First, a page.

One of the constants in my life over the past 20 years has been activity on my Concept2 ergometer. For the uninitiated, it’s an exercise machine originally and primarily used by rowers to build speed and endurance while off water. A flywheel is its means of creating resistance which disciplines users to produce long, smooth and rhythmic stokes. When utilized vigorously by rowers, cross-trainers and common folk like me, the aerobic workout is unmatched while limiting the wear and tear on knees, calves, shins and arches that may come with pavement pounding. The number of large muscles used during a stroke brings a lot of benefits: improving core strength, producing a high caloric output and bettering muscle and joint mobility. It’s a full body workout, so much that the Concept2 has been integrated into CrossFit regimens and appears to have as prominent a role in the annual CrossFit Games as the burpee and peg board. I have often commented to friends that if “the workout is done right, there isn’t enough oxygen in the room for you when you’re finished.”
The erg has always been my preference because it’s a substantial exercise device that can be placed efficiently upright when not in use and allows for fast, yet meaningful workouts when I’m pressed for time. But what keeps me going is the LCD performance monitor that lets me gauge my performance not only with each stroke, but also how my overall effort (or at times, lack thereof) impacts meeting my exercise target. If I set a distance goal, less effort means more time to reach the end; if I set a fixed time and I lag for a bit, my distance in meters will be less that originally intended. And I can see this variance in projected outcome with every stroke because each stroke is distilled into a pace metric, a measurement of the time to complete 500 meters (for world class erg athletes and rowers it’s one minute and 30 seconds, reasonably fit civilians anywhere between 2:00 to 2:30). Watching the screen change with each pull is mesmerizing, almost like watching the random peaking flames of a campfire, albeit while you’re constantly moving to and fro. This bit of hypnosis has two sides: seeing my initial target climb is invigorating but on a bad day when my “500 meters splits” are on a downslide, it feels like a slog which is being extended with each pull.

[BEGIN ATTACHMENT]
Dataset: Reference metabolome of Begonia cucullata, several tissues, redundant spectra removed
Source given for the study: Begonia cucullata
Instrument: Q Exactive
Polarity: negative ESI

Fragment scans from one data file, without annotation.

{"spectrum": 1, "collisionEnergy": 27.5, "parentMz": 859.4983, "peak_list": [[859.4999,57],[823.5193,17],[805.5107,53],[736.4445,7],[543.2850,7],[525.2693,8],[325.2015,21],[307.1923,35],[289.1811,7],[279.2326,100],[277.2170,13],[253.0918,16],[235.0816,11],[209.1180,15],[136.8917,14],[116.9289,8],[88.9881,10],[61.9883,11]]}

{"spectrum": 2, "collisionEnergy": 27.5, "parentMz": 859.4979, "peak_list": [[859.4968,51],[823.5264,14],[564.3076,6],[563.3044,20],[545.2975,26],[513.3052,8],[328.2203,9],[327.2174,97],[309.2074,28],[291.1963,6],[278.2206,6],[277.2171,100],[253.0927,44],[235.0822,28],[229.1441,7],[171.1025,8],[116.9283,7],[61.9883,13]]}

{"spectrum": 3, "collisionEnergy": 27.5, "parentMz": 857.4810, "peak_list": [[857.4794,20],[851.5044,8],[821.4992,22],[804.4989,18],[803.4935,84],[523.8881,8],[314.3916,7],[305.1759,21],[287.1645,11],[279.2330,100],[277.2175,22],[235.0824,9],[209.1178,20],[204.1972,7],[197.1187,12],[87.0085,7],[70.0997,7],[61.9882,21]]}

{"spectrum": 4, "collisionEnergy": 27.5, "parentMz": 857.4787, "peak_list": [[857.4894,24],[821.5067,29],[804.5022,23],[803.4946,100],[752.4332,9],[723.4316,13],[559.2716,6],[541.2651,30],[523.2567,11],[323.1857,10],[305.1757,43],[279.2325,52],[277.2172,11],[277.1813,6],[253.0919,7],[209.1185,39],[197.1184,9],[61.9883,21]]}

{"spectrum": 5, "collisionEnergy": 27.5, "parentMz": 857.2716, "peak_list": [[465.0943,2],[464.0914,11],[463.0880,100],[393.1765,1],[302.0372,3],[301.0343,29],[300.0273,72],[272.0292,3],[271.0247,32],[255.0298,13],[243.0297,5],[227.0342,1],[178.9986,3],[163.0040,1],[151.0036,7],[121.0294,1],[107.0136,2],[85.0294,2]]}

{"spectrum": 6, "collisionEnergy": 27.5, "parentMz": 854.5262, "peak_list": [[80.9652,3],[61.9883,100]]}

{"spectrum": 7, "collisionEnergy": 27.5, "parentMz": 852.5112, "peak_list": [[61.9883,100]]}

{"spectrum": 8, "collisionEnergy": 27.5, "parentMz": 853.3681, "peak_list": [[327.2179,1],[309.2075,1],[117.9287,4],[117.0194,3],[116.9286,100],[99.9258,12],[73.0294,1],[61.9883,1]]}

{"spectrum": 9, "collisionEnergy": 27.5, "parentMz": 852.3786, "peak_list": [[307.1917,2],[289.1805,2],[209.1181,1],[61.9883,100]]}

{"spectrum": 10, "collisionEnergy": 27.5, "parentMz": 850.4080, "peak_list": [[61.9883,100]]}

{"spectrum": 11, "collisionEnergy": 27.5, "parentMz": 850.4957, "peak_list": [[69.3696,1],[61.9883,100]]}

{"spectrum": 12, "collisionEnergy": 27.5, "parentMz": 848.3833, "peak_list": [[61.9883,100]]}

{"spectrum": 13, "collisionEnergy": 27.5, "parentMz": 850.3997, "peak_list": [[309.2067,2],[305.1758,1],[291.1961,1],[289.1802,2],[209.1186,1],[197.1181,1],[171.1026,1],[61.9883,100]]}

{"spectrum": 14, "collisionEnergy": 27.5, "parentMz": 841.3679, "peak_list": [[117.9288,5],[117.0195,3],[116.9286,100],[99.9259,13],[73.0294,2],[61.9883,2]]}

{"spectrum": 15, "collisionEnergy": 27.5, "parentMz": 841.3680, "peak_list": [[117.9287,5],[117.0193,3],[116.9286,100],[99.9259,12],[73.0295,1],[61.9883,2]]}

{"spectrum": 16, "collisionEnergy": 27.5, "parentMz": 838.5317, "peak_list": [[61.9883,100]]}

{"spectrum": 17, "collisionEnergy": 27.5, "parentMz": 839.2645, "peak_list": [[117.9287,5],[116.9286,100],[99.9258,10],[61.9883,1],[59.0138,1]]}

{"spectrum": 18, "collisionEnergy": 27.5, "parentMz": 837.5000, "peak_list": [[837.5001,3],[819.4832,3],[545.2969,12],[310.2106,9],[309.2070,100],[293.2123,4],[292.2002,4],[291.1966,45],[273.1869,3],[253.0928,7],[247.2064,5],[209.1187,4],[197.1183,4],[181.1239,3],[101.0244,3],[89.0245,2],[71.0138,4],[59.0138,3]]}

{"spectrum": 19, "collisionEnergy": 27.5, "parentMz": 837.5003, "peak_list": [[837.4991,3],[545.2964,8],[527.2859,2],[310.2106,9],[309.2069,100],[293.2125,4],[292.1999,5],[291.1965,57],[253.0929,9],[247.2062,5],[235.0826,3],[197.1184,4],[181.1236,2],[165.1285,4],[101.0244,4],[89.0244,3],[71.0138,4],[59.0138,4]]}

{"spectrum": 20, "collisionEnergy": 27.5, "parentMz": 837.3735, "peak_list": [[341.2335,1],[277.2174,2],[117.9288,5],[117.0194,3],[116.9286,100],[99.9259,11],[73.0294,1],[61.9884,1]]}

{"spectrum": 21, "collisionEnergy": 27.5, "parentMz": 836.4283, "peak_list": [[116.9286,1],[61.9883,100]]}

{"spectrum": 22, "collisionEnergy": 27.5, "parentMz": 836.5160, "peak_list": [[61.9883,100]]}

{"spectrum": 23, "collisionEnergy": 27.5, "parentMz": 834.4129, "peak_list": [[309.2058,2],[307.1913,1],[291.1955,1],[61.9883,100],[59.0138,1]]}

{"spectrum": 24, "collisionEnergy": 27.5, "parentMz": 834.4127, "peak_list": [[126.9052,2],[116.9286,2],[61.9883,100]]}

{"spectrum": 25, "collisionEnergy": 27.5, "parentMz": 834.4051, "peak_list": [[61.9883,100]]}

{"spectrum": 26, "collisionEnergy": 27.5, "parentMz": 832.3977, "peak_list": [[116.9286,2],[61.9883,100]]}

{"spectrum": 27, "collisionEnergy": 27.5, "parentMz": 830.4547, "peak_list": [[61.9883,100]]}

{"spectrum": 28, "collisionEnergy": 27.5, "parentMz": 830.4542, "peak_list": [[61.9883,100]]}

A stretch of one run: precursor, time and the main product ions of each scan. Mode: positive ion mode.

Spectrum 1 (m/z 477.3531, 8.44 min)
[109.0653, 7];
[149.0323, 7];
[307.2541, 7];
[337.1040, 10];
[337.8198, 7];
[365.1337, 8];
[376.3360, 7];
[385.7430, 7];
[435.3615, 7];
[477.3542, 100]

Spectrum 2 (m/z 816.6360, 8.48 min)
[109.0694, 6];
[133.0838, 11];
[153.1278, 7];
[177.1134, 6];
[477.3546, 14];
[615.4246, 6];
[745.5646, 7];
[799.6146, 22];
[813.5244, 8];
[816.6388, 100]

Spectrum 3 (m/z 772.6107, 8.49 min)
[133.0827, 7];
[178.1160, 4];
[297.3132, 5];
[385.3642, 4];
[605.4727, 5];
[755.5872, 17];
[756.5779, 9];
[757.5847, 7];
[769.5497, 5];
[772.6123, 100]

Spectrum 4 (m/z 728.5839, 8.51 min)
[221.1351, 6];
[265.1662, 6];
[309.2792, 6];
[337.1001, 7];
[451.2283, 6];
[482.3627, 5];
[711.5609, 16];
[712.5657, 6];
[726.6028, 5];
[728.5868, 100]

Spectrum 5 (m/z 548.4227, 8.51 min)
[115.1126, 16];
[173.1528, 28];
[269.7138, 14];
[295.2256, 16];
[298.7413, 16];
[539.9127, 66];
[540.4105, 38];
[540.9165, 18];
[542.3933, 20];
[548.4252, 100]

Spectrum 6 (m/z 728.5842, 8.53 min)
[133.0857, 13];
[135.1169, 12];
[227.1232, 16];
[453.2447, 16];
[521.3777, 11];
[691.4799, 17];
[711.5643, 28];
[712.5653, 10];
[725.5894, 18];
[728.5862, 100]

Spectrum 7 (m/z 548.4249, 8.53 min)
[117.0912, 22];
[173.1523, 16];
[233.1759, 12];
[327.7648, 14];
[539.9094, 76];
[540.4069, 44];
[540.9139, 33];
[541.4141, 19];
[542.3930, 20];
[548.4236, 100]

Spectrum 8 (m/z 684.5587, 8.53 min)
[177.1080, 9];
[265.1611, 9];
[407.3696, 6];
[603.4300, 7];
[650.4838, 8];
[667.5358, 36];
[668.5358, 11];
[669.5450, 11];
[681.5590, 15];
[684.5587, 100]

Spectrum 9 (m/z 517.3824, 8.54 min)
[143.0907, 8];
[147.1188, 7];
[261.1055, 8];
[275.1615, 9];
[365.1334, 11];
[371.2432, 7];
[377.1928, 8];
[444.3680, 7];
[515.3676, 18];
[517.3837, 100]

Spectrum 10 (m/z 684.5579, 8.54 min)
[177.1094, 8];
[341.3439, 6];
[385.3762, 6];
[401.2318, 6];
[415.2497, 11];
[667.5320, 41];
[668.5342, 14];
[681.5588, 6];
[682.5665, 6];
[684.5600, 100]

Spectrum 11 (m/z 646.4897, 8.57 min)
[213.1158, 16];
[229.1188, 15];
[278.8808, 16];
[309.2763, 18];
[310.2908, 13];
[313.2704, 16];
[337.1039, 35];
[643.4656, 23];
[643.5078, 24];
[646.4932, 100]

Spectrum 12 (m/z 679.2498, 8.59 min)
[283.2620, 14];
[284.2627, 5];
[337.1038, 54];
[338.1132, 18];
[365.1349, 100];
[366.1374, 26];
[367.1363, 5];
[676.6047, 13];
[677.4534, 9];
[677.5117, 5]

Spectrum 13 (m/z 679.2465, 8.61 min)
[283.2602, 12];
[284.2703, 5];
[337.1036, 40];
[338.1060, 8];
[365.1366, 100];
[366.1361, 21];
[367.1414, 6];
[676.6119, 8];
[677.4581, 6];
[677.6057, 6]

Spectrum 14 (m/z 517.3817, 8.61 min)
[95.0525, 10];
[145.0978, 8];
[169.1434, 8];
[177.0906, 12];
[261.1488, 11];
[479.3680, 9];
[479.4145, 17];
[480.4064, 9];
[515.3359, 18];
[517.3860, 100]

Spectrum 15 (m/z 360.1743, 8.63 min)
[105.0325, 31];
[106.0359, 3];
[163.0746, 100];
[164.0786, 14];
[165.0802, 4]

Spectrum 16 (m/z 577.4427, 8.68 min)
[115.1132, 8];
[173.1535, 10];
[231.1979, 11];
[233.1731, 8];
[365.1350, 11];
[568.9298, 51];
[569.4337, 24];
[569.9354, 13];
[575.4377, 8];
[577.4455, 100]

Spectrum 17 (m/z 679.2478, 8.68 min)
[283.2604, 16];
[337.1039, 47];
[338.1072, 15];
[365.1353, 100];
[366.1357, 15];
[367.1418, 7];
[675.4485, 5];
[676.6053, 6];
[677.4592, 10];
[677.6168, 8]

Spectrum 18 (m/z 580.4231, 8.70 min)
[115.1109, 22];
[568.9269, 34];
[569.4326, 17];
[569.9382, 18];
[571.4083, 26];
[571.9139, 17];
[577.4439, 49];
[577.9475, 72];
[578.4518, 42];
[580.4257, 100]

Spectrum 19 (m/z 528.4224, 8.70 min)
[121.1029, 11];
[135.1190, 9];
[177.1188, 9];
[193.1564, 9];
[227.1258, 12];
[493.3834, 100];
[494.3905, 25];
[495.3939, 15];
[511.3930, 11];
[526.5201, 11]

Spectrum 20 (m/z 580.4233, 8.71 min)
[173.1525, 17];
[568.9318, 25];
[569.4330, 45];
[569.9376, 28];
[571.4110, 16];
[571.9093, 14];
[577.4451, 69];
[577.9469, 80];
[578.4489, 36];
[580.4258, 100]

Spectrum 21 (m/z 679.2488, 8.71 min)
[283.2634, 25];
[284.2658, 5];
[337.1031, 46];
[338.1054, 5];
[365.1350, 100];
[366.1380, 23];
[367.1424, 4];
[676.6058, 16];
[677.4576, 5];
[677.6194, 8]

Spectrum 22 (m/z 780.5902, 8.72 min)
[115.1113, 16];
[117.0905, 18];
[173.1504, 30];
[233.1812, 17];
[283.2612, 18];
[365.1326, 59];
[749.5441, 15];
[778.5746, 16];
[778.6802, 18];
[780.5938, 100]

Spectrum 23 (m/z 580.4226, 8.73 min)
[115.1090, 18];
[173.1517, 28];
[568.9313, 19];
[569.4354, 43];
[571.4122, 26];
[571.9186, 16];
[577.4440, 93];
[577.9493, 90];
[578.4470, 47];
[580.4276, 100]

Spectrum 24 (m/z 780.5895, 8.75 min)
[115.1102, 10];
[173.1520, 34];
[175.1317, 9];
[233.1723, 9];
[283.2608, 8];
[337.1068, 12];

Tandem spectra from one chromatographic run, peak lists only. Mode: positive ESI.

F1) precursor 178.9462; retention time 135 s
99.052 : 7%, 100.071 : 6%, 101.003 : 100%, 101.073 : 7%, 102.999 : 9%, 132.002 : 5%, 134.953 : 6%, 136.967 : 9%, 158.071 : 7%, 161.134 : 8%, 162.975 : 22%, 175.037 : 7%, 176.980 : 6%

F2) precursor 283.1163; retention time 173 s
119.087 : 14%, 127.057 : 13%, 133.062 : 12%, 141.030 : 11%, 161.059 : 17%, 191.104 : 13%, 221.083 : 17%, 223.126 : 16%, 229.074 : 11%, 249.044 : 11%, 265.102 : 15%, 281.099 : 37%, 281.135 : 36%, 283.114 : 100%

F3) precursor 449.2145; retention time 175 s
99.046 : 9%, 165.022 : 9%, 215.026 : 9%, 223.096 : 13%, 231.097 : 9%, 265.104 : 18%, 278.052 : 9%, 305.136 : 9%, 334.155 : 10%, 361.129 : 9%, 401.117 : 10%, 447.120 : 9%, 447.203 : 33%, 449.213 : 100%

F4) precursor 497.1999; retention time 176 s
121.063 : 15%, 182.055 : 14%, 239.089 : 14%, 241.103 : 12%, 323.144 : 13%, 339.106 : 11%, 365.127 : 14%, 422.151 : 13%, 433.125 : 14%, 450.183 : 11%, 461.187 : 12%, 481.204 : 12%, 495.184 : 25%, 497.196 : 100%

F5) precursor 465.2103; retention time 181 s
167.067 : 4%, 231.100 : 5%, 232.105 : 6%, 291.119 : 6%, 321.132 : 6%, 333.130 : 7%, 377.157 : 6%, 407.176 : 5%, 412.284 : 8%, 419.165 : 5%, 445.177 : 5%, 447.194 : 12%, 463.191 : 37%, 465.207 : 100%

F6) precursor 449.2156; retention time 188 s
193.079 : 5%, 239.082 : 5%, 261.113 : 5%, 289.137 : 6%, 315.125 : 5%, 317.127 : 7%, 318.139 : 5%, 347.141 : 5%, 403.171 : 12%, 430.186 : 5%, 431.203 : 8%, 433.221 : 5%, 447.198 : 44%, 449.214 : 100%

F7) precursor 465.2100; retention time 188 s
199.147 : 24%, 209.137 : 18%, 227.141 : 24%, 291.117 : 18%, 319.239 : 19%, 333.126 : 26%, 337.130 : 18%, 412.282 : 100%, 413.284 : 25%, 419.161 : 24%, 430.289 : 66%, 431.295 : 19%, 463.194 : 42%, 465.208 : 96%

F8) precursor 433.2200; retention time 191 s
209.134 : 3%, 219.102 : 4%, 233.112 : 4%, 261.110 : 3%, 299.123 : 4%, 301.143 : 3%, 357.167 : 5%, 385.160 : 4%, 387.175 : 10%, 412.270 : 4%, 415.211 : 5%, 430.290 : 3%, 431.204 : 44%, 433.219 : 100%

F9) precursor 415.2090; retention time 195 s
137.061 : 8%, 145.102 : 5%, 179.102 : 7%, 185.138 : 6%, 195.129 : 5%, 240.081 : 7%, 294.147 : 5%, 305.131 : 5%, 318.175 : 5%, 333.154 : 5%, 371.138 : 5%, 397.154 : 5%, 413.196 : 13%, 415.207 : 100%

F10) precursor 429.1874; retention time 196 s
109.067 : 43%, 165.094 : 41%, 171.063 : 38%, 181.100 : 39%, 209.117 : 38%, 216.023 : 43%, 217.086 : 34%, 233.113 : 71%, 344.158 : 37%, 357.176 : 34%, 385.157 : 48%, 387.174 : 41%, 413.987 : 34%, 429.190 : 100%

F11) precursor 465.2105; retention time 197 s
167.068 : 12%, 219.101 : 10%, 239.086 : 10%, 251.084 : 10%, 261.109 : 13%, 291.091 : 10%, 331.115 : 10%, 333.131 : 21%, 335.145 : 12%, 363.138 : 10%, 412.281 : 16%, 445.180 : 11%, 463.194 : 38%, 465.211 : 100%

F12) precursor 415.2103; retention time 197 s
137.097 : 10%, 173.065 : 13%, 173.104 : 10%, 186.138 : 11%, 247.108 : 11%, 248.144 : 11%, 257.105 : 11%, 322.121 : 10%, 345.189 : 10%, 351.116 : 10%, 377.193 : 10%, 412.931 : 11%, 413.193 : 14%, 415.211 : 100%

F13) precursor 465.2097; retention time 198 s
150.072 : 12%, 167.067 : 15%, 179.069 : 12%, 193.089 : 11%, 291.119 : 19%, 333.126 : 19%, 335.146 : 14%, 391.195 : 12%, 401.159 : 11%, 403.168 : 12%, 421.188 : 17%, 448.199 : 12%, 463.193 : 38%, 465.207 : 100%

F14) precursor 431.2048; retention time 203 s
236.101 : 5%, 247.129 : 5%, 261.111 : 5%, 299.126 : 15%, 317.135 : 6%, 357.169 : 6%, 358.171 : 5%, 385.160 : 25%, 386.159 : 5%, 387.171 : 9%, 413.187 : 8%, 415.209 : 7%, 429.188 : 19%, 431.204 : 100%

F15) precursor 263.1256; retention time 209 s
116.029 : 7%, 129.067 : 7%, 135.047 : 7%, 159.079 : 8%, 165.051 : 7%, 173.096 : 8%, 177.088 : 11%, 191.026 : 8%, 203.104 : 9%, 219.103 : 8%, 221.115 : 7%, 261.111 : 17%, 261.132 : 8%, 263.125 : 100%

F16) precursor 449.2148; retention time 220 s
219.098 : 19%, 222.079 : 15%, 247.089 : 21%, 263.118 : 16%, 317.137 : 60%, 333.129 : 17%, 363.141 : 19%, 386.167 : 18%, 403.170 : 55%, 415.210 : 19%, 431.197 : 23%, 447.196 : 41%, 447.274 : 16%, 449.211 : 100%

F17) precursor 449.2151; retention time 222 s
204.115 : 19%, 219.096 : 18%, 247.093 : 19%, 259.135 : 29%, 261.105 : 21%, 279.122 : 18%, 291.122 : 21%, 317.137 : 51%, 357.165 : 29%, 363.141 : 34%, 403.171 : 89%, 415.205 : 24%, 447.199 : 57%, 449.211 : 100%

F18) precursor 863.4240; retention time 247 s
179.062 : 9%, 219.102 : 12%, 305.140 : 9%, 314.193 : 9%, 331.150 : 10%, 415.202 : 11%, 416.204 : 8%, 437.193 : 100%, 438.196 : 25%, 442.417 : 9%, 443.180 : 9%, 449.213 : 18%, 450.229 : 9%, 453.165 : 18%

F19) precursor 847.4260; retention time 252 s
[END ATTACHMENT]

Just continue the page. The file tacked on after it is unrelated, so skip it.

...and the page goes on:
But what happens when I stop in the middle of a workout? It’s an arithmetic principle going awry. Time is elapsing with no forward meters to show for it. My pace, i.e. the time needed to complete 500 meters, becomes infinite. And in the two decades that I have been erging, I have never recovered from it during a workout because there is no pace you can humanly set to make up for that stoppage time. Why? Because you have to “teleport” yourself – recover that lost distance in zero seconds. Can’t be done. A herculean effort will allow you to see that your average pace dropping for the balance of the workout, but you never get back to the level before your respite.
Whenever I think that I should just stop on some project or chore or process, I try to conjure up this erg analogy in my head as a prompt to just keep on moving forward -- because you can’t solve the space time continuum. You can’t make up for the time lost.